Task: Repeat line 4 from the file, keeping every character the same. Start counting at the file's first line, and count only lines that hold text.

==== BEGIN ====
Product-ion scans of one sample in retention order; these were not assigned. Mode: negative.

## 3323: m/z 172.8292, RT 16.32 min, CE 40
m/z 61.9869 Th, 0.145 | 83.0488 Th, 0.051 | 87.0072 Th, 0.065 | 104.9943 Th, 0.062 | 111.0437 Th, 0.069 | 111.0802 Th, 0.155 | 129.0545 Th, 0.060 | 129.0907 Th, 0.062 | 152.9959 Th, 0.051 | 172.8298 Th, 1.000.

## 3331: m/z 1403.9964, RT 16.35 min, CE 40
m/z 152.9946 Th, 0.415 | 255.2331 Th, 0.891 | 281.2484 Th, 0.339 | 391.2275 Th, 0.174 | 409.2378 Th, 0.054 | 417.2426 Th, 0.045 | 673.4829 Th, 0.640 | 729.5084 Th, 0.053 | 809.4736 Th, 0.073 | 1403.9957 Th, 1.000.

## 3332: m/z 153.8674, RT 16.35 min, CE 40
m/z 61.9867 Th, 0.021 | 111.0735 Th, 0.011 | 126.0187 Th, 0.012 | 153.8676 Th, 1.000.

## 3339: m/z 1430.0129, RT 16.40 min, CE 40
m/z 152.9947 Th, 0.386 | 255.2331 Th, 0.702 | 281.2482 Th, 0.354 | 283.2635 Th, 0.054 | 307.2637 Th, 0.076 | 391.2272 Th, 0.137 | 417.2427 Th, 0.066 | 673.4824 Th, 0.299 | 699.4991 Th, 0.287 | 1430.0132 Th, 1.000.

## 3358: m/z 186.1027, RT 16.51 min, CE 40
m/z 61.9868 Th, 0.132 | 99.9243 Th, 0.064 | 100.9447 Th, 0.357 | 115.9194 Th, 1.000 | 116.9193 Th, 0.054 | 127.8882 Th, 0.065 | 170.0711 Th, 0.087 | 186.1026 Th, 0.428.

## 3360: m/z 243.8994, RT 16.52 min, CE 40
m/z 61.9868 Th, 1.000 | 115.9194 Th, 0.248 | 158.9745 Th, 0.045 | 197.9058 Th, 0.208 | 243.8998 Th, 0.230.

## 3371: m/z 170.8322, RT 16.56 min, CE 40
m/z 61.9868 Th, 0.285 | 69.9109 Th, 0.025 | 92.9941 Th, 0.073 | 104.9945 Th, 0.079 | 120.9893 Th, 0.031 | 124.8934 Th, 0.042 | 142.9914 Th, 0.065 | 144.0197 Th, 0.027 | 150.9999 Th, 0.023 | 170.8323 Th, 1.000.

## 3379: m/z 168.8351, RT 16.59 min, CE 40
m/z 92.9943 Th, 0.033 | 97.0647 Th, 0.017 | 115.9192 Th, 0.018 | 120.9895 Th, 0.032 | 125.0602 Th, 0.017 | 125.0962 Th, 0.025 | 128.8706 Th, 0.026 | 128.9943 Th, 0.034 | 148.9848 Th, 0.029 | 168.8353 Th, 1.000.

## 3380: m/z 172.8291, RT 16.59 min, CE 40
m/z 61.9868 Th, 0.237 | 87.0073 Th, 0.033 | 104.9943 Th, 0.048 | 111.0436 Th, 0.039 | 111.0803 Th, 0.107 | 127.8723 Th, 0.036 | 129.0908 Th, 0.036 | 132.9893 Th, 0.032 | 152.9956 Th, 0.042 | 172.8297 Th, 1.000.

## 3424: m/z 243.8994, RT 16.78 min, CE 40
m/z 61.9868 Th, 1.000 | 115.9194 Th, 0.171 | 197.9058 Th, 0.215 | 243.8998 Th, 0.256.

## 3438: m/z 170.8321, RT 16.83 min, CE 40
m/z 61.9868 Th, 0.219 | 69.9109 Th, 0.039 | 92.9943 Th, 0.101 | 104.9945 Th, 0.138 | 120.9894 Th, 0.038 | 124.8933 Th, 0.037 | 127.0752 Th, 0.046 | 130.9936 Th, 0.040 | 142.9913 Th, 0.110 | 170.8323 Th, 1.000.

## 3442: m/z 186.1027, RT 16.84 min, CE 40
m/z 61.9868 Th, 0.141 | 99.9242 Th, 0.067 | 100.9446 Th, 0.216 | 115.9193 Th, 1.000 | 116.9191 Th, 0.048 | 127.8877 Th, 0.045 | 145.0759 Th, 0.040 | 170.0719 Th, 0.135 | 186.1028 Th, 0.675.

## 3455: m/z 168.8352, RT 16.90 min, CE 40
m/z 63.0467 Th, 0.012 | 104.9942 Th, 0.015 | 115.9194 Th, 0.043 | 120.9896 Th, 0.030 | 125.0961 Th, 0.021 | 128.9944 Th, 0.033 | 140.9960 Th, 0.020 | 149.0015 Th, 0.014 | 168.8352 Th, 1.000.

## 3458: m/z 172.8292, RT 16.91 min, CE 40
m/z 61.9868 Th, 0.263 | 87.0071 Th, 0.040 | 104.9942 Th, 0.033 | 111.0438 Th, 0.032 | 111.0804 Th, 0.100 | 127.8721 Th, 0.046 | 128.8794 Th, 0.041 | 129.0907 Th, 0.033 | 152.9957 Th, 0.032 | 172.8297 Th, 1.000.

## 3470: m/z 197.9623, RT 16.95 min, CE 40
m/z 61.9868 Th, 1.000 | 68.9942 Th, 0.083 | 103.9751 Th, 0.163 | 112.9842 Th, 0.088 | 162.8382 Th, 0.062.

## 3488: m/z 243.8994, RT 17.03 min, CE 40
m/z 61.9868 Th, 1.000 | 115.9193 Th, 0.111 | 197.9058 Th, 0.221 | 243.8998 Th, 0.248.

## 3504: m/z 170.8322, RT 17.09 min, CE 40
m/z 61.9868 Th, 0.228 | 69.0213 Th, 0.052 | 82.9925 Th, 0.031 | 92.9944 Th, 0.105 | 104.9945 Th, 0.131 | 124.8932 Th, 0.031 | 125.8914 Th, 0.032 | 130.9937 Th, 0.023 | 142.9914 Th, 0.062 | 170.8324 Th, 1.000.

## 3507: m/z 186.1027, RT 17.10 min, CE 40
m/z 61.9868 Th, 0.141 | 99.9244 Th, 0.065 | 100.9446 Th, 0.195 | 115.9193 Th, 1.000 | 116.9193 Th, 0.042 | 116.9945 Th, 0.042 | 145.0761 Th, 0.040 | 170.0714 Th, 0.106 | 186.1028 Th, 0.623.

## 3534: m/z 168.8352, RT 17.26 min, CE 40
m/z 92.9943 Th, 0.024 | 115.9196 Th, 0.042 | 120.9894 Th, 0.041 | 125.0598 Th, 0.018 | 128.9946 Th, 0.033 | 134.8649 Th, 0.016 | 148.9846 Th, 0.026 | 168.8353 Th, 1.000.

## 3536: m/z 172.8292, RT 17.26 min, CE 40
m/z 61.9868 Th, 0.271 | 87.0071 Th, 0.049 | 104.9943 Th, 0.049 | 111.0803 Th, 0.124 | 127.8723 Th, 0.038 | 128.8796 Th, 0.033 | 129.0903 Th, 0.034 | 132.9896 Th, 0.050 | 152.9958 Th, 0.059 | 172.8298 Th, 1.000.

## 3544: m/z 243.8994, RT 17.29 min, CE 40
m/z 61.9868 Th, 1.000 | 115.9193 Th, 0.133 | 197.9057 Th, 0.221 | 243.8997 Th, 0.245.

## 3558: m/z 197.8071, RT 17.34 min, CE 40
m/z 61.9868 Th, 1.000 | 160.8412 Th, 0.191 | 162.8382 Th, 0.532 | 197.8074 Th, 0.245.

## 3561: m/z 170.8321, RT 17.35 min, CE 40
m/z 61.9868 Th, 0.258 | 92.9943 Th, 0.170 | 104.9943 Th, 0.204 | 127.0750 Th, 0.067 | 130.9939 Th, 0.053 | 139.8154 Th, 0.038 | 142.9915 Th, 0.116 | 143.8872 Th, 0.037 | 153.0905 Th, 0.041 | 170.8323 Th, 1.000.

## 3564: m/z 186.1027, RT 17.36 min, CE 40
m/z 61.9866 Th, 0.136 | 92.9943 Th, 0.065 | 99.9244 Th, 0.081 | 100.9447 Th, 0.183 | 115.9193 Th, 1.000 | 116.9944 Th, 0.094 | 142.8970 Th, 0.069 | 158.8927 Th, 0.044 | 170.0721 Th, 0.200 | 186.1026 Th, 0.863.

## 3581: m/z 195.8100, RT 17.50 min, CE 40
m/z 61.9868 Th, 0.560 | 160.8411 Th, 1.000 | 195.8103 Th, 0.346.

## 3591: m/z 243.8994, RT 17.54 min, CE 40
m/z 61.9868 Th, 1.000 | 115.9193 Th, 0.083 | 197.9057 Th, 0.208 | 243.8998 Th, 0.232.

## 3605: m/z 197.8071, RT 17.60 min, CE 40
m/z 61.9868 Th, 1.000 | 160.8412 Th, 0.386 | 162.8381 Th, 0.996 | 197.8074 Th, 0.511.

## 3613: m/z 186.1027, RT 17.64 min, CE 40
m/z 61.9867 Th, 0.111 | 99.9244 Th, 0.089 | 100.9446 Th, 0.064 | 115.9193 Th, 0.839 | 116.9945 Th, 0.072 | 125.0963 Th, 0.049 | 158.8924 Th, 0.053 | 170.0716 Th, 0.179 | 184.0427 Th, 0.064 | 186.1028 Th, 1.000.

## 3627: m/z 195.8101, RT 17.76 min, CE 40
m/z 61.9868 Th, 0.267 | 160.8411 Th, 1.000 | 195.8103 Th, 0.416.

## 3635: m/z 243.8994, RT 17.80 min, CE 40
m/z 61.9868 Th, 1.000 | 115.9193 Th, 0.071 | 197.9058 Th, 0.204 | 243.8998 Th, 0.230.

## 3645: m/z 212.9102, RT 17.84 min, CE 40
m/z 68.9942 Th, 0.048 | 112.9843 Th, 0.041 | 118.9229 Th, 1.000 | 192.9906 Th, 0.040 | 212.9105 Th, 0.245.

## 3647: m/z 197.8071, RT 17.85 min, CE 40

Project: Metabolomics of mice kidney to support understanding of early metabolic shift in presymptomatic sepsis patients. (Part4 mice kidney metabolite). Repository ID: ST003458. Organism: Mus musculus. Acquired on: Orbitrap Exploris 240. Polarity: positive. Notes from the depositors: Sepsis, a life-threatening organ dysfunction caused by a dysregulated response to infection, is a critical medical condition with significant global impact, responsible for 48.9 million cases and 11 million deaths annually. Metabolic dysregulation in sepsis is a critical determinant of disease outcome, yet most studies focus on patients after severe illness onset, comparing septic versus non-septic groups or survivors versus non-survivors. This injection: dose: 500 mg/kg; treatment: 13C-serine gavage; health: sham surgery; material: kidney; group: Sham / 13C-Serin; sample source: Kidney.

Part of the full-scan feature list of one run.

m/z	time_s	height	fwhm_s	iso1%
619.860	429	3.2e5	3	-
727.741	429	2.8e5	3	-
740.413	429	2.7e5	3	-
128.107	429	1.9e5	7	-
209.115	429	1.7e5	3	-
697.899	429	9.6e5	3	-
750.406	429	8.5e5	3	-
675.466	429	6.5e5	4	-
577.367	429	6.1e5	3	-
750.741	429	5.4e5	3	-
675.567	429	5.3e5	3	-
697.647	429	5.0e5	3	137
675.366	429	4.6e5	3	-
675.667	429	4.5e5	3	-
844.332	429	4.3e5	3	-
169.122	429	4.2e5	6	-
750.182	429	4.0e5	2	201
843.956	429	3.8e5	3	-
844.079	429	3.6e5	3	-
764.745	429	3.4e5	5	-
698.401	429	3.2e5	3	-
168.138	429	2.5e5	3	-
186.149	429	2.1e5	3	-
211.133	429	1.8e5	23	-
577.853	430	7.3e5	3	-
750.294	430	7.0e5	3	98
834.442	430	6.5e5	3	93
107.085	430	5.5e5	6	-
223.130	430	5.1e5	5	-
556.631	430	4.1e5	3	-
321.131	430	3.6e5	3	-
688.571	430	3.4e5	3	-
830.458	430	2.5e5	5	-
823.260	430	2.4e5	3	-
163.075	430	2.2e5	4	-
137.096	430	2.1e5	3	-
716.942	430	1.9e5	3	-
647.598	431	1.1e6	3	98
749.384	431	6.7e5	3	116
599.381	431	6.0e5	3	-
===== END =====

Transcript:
## 3331: m/z 1403.9964, RT 16.35 min, CE 40